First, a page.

Gallibayas are the traditional shirt or dress worn here. They come in a huge range of colors with beautiful beading or embroidery and are cotton, long-sleeved, loose and comfortable. They are all over the Khan and you hear non-stop, “Gallibaya for the lady?” “Gallibaya for man?” Ron’s favorite was, “I have your size.” I’m sure we’ll purchase a gallibaya here or there in the future, but for now we declined, constantly.
The Khan is laid out like a labyrinth or a hedge-maze made out of shops. In addition to the crazy twists and turns of the narrow cobbled streets, there are stairways and alley off-shoots everywhere. This is probably one of the only places in the world where it’s relatively safe to allow a stranger to lead you down a dark alley; here you’ll end up at to a tiny shop where gold jewelry is being made before your eyes, or appliqué wall-hangings are being sewn, or “genuine antiquities” are being sold just to you.
At one point Ron led me, much to the excitement of the hawker on the street, up a narrow stone staircase. At the top we found ourselves in an open-air courtyard with more shops all around the edges. We wandered into a few here, as they were less crowded and the sellers were, well, less obnoxious, than the main street guys. Here we could actually browse or “look for free” as the hawkers promise relentlessly. We saw some beautiful brass ware, from name plates, to bowls and pitchers, to basically anything that could be made out of brass.
In addition to the items you see for sale, most of these merchants can also make things to your specifications. Unlike the states, here you often buy directly from the artist or designer, or if they can’t do it, they know someone who can create what you want. It’s an exciting option to be able to requisition a piece of furniture or art or kitchenware, as opposed to buying the latest from China in a box with too much packaging. I’m sure we’ll partake of this option during our time here (though I’m not sure Ron knows that we’ll partake of this option…).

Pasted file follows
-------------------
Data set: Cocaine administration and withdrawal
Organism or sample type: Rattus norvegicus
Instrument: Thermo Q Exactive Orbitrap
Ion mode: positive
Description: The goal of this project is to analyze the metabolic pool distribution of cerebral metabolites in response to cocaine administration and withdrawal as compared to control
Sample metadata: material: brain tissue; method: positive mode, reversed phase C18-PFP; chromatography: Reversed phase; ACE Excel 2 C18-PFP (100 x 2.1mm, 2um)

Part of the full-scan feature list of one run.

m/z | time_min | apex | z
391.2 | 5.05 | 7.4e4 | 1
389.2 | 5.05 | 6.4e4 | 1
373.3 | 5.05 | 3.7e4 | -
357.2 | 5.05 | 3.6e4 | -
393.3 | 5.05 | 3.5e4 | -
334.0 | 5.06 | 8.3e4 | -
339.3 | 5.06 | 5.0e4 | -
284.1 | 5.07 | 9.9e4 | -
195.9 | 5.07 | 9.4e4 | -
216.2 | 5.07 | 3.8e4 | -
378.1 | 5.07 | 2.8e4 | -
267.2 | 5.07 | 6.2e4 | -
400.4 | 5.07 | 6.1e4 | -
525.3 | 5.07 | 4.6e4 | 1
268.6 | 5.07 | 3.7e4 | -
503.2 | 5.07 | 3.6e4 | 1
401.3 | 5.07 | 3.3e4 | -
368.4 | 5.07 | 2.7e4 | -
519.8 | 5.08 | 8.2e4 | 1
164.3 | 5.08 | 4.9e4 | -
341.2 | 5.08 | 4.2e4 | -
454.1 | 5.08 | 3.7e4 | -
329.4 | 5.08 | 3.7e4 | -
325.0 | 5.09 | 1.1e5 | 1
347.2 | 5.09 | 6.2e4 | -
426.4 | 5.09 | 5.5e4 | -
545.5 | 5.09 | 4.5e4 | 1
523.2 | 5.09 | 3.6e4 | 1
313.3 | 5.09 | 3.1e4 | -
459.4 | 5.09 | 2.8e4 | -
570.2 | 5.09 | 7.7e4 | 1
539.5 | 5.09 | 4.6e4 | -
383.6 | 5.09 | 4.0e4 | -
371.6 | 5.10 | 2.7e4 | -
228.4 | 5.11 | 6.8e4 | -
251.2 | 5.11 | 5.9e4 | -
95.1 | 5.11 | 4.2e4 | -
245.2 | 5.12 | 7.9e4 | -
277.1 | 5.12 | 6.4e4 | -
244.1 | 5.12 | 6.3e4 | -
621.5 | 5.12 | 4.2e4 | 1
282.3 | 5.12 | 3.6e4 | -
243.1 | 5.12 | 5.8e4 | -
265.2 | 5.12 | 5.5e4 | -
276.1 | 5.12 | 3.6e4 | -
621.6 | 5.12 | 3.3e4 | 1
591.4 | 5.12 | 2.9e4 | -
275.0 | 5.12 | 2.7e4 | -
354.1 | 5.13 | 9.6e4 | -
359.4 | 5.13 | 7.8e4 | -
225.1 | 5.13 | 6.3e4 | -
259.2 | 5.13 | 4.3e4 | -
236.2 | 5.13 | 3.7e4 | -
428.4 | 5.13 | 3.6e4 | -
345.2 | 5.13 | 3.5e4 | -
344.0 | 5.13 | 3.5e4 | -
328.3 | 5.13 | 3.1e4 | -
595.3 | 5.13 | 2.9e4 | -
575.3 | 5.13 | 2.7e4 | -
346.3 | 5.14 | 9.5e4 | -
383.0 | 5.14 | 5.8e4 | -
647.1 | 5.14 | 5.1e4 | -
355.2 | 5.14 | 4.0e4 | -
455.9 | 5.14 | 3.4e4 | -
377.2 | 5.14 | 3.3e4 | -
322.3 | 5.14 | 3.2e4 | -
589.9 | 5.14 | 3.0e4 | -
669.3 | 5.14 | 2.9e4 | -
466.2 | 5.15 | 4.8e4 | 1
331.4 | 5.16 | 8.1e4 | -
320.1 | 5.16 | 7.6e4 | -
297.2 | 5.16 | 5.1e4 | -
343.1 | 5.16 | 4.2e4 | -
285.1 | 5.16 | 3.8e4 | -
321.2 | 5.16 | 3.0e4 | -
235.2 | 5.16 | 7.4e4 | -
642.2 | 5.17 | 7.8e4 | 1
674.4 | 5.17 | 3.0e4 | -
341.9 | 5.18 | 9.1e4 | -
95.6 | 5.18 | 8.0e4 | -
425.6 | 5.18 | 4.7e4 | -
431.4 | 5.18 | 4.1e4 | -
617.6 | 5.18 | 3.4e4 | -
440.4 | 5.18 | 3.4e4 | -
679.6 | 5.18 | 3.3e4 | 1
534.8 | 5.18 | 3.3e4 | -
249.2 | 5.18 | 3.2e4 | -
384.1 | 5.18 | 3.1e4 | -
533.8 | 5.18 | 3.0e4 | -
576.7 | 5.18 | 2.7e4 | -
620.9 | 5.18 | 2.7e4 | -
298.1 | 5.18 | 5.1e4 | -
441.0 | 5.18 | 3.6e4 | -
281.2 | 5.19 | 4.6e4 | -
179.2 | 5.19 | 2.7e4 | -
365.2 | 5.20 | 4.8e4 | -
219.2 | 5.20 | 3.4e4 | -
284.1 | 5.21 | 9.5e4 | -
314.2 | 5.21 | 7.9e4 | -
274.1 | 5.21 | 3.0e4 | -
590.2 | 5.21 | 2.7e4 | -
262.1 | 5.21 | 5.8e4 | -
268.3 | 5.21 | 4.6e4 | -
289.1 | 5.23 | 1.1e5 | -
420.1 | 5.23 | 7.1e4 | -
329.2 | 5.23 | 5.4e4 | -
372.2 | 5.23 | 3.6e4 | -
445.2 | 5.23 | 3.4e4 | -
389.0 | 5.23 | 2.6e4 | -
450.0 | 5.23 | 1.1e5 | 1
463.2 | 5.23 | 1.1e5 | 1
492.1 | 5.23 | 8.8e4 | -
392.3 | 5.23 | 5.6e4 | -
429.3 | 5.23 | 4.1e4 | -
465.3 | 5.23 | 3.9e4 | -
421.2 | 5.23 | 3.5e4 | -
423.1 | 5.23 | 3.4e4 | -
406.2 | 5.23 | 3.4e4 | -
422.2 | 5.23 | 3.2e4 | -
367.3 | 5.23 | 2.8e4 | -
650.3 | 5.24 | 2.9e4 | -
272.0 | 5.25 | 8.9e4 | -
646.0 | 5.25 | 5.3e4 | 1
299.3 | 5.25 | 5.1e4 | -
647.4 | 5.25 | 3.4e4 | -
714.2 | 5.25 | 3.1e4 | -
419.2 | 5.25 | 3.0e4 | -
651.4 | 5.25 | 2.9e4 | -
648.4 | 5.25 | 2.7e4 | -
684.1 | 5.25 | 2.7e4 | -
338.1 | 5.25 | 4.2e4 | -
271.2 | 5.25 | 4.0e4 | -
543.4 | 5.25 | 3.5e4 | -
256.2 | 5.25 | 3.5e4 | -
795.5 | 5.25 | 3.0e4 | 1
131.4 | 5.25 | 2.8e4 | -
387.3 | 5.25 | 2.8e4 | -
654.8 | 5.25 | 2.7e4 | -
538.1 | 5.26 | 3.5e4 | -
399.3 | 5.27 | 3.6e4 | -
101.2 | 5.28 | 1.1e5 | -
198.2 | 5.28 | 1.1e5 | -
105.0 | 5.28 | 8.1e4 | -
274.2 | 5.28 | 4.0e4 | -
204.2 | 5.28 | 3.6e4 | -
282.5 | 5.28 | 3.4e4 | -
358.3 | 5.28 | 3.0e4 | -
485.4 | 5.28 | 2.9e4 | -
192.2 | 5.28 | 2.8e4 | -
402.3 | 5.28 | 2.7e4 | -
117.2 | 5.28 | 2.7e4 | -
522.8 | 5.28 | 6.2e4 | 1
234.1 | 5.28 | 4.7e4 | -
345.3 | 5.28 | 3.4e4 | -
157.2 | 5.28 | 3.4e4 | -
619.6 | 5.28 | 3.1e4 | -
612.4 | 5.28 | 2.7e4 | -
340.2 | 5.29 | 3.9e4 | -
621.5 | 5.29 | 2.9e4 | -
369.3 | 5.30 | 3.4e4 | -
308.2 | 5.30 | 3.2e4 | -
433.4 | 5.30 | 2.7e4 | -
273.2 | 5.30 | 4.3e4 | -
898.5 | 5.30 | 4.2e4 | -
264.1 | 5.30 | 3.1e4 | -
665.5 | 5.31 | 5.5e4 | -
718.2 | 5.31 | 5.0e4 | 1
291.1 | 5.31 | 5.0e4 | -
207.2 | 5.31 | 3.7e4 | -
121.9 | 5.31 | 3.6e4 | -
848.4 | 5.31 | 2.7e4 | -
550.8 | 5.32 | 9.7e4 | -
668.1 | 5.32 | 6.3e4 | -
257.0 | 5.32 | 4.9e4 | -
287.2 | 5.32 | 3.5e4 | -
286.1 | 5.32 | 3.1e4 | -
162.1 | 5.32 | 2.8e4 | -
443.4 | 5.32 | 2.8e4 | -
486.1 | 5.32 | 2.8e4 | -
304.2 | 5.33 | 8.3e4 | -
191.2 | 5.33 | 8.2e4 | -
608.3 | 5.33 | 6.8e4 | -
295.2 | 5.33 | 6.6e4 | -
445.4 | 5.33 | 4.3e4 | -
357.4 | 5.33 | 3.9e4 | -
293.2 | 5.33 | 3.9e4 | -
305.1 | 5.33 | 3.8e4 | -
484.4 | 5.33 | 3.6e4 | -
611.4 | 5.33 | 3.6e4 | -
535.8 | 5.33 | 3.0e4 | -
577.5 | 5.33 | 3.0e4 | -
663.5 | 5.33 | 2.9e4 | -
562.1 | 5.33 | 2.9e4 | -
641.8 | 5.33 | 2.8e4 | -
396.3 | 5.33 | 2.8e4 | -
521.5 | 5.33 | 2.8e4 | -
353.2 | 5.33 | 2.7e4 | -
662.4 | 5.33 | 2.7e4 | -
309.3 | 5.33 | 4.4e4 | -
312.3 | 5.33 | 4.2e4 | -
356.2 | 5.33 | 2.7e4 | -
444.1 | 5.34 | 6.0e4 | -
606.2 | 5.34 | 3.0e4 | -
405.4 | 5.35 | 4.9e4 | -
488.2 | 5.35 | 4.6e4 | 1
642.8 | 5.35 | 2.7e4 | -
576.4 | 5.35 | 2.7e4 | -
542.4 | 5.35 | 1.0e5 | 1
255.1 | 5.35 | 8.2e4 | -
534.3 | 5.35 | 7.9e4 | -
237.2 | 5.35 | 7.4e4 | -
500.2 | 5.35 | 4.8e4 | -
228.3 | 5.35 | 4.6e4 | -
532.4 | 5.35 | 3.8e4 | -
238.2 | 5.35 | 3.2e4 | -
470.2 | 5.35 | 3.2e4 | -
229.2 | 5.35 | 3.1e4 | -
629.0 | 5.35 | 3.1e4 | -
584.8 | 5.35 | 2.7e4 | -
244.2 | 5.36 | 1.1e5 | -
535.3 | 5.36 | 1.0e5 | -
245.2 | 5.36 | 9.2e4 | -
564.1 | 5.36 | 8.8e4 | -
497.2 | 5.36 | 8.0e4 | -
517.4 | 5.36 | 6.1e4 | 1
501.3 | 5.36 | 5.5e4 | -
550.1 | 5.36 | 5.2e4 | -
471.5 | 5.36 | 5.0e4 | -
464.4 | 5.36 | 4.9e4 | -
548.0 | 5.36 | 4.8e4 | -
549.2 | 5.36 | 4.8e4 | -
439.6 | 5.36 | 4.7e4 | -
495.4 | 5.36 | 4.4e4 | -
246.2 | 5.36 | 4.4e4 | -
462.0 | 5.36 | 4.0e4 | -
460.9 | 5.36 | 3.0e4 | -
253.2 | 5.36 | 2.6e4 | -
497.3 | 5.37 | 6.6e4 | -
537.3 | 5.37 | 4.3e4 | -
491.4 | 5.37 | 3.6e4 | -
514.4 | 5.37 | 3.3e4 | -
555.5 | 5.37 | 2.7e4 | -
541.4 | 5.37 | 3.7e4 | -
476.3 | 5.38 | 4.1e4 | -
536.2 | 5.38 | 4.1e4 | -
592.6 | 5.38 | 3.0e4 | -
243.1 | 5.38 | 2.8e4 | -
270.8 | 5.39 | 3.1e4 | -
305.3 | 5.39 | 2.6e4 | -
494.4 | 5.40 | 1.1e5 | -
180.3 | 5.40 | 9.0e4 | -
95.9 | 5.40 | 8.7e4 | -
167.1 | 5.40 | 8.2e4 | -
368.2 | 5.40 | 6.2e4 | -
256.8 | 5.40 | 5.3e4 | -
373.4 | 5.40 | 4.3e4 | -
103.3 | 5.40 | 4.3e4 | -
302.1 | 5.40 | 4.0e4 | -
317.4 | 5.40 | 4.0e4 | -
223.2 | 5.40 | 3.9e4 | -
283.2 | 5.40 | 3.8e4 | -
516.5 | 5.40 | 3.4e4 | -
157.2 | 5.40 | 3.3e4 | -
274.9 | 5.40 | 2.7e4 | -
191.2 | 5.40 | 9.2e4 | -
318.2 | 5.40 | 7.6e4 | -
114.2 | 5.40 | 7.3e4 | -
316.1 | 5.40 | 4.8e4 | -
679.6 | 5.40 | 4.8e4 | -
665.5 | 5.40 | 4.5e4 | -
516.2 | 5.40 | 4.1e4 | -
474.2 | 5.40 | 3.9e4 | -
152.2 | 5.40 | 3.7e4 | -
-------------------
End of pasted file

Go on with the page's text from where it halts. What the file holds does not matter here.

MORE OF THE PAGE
The thing about the Khan is if you have the luxury of being able to return a few times, and not be constrained to the tour bus slots, you can explore it first, peek at things here and there, get an idea of what you might be interested in (silver or gold jewelry, beads, gemstones, clothing, glassware, marble, brass, bronze, etc.), get recommendations from others, and then go back with a purpose. There are some fantastic shops wedged inside, and it just takes a little time, effort and determination to find them. But even if you’re only here for a few days, you have to at least attempt the gauntlet of the Khan.